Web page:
Carlos Roque, detail, Processed Normal Without Frames 2004, fifteen drawings, permanent ink and color pencils on paper


Great show! Joymore is the kind of gallery you hope to find in Williamsburg (or anywhere else on the planet you may be at the moment) but it's still a big surprise when you do. Typically the principal lives in the space, and is totally committed to the artists whose work is being shared with you. You probably haven't seen the work anywhere else - yet.

Inside the gallery, where we found a stunning group show of five artists, we spoke to Melissa Schubeck, who brought Joymore from Chicago. A quick check on line reveals that she's pretty familiar with alternative space and alternative artists. In an email she sent today I learned further that Joymore began as a gallery space there in 2000, and that the name was also attached to a number of public art projects she curated. In the last year she was joined by a partner, John Henley.

In Williamsburg, where she will be on her own again, she plans to continue the project space in addition to curating public art projects in alternative environments. It looks like great fun!

Chicago's loss is our gain for sure.

Actually I already knew some of the work of Andrew Jeffrey Wright. One year ago Barry and I had gone home with two small drawings from a show at Champion Fine Arts curated by Reed Anderson. Even within the smaller dimensions of Joymore's rooms he still manages to show two very different kinds of work on Grand Street. Excellent stuff.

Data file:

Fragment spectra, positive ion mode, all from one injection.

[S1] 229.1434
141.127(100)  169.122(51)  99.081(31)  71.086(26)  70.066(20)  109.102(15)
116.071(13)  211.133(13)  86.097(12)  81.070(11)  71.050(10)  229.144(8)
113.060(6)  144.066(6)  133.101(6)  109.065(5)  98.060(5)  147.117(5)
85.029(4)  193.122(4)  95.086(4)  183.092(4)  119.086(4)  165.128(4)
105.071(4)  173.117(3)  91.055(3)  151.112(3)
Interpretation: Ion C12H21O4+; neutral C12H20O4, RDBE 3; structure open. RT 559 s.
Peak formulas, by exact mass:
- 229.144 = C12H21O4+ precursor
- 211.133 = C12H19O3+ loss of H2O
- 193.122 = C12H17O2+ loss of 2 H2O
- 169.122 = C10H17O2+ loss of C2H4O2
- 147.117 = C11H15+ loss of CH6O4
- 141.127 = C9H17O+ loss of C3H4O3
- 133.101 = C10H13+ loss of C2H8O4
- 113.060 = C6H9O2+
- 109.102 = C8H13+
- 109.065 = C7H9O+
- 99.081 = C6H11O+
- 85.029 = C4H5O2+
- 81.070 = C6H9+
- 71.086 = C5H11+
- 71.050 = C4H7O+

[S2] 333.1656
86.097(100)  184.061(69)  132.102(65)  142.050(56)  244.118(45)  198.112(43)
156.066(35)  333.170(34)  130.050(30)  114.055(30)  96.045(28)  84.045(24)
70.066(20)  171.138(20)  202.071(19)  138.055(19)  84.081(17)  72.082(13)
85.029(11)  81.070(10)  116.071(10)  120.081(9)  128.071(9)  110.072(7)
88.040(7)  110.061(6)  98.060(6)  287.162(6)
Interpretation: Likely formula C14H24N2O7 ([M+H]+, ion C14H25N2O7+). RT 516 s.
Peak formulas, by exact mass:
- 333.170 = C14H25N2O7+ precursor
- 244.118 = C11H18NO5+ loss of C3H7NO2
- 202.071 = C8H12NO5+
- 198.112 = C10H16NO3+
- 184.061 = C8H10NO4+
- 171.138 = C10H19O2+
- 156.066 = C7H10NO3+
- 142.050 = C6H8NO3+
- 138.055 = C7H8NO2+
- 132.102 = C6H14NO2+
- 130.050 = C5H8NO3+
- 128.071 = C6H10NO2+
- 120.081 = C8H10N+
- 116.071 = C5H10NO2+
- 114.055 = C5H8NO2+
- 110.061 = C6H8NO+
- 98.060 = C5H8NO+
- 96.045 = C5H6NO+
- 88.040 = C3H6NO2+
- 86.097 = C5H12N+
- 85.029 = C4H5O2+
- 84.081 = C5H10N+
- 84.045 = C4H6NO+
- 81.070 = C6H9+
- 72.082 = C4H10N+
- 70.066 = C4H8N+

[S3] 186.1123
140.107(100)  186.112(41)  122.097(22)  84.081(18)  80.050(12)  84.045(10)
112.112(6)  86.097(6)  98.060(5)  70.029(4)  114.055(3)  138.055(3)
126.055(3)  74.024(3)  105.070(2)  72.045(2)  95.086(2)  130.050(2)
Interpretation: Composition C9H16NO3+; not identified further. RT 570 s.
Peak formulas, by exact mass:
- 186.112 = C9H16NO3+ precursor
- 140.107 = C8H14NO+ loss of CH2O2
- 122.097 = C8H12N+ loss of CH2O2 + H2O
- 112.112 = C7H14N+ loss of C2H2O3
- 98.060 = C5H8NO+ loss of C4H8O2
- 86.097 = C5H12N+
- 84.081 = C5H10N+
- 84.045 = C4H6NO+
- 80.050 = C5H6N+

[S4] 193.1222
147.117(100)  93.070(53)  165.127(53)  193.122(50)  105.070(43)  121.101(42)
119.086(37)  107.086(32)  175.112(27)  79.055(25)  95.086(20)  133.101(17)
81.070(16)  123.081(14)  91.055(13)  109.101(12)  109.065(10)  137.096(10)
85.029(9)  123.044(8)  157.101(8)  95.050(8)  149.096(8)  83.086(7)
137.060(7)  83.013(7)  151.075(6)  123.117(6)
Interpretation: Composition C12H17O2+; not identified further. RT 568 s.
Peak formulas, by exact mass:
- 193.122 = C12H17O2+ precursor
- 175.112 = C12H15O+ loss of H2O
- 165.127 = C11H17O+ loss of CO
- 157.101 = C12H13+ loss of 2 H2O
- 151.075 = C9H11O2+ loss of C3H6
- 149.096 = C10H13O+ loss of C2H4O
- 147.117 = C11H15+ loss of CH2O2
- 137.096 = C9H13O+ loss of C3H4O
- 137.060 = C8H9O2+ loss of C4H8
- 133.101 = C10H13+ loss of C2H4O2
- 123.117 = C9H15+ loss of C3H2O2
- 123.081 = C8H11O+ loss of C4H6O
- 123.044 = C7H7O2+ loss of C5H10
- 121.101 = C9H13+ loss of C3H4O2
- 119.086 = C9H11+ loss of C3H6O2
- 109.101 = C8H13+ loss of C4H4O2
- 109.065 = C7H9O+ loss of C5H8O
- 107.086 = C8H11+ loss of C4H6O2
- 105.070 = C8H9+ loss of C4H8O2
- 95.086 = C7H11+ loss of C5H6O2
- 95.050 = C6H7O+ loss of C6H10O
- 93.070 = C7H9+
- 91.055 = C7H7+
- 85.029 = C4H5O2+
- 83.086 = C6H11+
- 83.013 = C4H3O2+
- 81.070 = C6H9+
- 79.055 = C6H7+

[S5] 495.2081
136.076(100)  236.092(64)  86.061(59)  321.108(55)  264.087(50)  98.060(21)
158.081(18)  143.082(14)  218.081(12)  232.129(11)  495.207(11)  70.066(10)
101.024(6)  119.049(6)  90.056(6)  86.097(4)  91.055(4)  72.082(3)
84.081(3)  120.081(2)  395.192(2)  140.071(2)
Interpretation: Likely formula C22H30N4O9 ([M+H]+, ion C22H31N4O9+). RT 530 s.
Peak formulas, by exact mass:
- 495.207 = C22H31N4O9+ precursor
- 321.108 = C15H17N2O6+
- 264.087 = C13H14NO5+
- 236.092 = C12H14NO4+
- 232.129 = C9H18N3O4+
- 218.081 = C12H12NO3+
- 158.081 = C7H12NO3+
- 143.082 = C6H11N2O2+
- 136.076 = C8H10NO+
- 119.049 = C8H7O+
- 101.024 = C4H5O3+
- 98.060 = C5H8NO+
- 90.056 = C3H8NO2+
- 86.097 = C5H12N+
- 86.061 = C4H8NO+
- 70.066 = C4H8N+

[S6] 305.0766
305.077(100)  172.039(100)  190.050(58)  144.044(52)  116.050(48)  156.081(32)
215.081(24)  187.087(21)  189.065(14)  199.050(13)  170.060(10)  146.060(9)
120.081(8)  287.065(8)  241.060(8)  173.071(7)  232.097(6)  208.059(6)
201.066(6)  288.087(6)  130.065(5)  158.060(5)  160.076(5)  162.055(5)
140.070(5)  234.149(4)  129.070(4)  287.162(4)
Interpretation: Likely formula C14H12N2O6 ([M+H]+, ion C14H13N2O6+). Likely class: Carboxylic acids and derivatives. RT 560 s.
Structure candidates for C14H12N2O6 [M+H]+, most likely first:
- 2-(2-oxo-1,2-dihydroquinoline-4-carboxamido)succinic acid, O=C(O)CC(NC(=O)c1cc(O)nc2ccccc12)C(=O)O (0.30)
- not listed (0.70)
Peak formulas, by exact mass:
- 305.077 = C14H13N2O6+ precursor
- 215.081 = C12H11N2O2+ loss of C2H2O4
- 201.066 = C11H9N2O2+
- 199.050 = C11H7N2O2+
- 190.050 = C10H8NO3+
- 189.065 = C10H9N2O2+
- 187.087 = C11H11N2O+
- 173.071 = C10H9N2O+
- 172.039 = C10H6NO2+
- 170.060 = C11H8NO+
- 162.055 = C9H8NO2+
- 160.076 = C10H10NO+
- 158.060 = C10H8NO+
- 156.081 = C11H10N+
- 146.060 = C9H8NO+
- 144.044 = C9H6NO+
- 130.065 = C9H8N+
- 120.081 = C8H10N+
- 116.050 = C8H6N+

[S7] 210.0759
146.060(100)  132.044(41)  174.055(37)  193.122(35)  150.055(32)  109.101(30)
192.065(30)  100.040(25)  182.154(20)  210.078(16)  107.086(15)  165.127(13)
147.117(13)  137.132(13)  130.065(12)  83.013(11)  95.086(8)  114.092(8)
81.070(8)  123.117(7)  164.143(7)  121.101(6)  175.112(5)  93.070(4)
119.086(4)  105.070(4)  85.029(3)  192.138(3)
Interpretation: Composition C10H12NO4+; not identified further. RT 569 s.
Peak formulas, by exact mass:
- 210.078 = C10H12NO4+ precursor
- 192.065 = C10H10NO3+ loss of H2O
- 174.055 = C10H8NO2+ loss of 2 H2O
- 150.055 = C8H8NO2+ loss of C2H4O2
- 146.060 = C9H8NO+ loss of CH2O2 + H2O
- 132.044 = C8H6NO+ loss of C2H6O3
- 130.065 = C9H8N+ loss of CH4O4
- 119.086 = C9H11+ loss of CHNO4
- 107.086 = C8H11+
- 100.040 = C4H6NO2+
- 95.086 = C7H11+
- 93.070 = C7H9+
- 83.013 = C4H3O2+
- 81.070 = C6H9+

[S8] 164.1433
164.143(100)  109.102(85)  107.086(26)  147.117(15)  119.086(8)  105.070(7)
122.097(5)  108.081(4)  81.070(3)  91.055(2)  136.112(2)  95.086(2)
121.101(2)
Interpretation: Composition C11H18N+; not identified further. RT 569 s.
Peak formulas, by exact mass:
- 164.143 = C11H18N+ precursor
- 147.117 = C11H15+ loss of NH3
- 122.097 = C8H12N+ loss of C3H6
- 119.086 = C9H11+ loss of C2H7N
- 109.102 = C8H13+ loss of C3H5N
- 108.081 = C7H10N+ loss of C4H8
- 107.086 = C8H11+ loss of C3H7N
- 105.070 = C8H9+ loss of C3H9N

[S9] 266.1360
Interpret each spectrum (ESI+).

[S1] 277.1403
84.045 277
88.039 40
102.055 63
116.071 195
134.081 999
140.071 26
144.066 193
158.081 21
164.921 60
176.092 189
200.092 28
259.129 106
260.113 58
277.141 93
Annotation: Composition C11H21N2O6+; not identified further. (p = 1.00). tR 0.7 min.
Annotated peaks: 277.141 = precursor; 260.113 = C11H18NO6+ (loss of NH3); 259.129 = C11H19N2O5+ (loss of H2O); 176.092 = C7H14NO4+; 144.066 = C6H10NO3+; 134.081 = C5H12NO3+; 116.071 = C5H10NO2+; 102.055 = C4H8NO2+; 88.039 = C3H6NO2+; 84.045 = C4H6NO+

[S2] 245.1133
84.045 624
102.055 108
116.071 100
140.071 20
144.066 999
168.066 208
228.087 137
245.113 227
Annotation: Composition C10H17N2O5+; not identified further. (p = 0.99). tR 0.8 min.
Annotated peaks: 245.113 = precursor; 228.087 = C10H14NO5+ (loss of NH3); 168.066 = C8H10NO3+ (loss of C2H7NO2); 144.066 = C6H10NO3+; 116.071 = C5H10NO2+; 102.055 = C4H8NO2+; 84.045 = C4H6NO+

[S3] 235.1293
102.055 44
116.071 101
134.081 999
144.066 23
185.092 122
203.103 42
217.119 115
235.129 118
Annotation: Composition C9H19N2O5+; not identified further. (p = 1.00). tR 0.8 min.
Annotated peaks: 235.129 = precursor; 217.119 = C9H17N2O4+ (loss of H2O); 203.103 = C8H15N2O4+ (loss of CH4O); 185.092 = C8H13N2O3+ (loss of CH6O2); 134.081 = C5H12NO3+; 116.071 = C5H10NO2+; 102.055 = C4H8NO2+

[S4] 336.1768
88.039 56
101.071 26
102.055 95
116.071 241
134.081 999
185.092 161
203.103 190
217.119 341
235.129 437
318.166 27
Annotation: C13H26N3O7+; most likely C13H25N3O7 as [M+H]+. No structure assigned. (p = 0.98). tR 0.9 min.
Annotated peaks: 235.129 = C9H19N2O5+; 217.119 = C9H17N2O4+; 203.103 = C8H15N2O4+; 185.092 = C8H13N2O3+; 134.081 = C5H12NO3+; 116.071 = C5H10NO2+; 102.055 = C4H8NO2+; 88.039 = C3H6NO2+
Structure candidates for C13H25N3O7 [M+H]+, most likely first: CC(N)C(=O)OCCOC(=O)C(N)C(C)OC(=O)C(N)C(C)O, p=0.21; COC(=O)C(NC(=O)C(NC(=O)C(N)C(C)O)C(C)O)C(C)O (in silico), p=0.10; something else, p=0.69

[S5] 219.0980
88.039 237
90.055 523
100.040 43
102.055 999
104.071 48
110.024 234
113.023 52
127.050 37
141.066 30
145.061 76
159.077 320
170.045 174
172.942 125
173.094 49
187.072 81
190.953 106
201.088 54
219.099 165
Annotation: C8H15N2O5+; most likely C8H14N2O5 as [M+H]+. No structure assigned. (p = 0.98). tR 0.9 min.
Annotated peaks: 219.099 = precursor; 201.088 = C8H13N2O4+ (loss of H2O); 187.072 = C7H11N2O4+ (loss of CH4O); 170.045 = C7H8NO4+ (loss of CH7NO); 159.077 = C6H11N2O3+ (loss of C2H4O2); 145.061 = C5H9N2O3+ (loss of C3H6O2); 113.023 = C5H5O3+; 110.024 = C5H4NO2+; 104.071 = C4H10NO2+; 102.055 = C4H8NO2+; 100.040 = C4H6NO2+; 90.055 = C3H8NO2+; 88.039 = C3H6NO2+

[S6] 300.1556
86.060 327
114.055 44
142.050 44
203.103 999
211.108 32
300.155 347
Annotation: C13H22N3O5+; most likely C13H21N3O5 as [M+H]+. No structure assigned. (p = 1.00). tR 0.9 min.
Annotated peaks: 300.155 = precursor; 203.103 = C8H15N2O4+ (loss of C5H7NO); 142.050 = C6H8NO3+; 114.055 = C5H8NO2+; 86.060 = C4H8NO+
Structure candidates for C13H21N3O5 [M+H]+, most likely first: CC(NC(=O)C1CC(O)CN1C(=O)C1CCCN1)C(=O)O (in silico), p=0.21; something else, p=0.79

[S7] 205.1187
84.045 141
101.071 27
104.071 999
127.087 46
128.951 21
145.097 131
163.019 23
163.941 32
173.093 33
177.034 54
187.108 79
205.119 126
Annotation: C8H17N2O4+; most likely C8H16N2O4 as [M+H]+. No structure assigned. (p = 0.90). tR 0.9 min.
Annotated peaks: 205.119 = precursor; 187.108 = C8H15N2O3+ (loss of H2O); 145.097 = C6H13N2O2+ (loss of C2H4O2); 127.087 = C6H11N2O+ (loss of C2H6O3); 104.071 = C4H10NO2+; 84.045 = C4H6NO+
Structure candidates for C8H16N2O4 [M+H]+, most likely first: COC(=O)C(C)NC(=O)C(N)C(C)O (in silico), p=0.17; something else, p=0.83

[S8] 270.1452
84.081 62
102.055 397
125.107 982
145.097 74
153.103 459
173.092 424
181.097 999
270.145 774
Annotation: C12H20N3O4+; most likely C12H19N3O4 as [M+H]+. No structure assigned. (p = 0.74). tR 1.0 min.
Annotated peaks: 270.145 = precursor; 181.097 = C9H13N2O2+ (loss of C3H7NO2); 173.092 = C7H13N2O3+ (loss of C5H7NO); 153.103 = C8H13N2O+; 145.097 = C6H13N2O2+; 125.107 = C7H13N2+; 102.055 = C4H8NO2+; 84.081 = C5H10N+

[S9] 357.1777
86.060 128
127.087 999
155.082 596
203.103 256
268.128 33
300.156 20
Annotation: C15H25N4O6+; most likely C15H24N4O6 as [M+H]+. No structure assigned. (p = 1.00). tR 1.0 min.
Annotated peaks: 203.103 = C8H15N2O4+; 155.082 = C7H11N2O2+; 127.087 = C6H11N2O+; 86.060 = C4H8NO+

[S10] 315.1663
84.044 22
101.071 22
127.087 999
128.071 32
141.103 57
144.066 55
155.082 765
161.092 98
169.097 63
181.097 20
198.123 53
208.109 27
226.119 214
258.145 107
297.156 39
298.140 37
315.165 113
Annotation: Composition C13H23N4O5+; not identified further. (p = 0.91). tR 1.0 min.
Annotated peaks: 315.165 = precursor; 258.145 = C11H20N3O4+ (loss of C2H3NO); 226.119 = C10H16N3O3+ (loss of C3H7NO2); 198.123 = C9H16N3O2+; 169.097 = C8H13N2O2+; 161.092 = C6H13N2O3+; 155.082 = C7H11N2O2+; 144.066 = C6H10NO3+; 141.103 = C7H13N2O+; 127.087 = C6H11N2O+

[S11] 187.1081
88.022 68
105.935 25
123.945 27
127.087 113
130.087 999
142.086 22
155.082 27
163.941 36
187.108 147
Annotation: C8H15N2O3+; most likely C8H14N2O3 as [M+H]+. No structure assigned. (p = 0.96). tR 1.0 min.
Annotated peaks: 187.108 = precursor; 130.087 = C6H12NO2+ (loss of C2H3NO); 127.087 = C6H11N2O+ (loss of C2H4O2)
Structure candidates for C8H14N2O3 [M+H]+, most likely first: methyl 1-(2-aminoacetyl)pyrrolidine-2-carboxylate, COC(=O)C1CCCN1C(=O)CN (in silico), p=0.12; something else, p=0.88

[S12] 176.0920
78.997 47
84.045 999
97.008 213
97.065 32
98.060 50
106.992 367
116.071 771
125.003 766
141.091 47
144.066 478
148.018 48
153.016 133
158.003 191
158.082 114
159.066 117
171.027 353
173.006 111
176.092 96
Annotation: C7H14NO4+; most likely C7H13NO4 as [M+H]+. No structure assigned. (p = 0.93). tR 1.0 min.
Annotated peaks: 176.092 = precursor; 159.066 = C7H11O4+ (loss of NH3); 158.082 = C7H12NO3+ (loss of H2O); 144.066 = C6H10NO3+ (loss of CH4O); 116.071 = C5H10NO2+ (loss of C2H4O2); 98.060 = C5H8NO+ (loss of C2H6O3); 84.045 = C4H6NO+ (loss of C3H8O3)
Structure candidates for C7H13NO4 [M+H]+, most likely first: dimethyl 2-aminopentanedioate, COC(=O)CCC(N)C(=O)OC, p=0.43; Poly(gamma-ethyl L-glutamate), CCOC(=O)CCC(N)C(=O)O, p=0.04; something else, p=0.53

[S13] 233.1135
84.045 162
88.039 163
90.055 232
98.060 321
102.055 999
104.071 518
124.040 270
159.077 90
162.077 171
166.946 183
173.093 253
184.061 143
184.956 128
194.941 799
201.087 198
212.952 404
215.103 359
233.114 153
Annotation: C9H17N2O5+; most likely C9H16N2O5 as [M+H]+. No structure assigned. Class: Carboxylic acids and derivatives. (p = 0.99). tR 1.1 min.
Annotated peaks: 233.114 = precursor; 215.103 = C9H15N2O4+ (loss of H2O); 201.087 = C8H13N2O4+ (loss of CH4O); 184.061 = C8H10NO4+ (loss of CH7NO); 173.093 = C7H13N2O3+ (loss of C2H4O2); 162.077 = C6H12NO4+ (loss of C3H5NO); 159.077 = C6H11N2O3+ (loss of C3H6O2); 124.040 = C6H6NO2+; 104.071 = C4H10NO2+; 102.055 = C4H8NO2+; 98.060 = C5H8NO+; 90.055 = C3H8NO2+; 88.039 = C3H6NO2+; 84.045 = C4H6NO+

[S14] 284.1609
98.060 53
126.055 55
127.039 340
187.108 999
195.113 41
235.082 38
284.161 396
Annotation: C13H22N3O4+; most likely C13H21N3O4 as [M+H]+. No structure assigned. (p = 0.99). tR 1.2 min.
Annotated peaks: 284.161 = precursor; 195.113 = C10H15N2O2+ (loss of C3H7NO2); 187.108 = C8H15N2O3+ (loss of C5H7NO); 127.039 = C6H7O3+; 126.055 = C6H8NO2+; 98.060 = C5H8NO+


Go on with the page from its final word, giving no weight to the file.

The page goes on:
Carlos Roque happened to be sitting in the back room working while we were there last Sunday, so I was able to tell him how fine I thought his wall of mostly black and white drawings were.

Pedro Velez's photographs and drawings would probably confound almost anyone on a first visit, but the mind really wants to know more. Gotta go back.

Josh Kline is responsible for a large digital, faux-heroic glacial landscape which covers the wall facing the entrance.

Oh yes, there's also an outside sculpture space, a wonderfully luxurious appendage in a space this small. It had been raining the day we visited, and in spite of the abstraction of its form Devon Costello's "Glacier" looked very good with a shallow pool on its base.

[image from Joymore]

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Published on December 17, 2004 11:40 PM.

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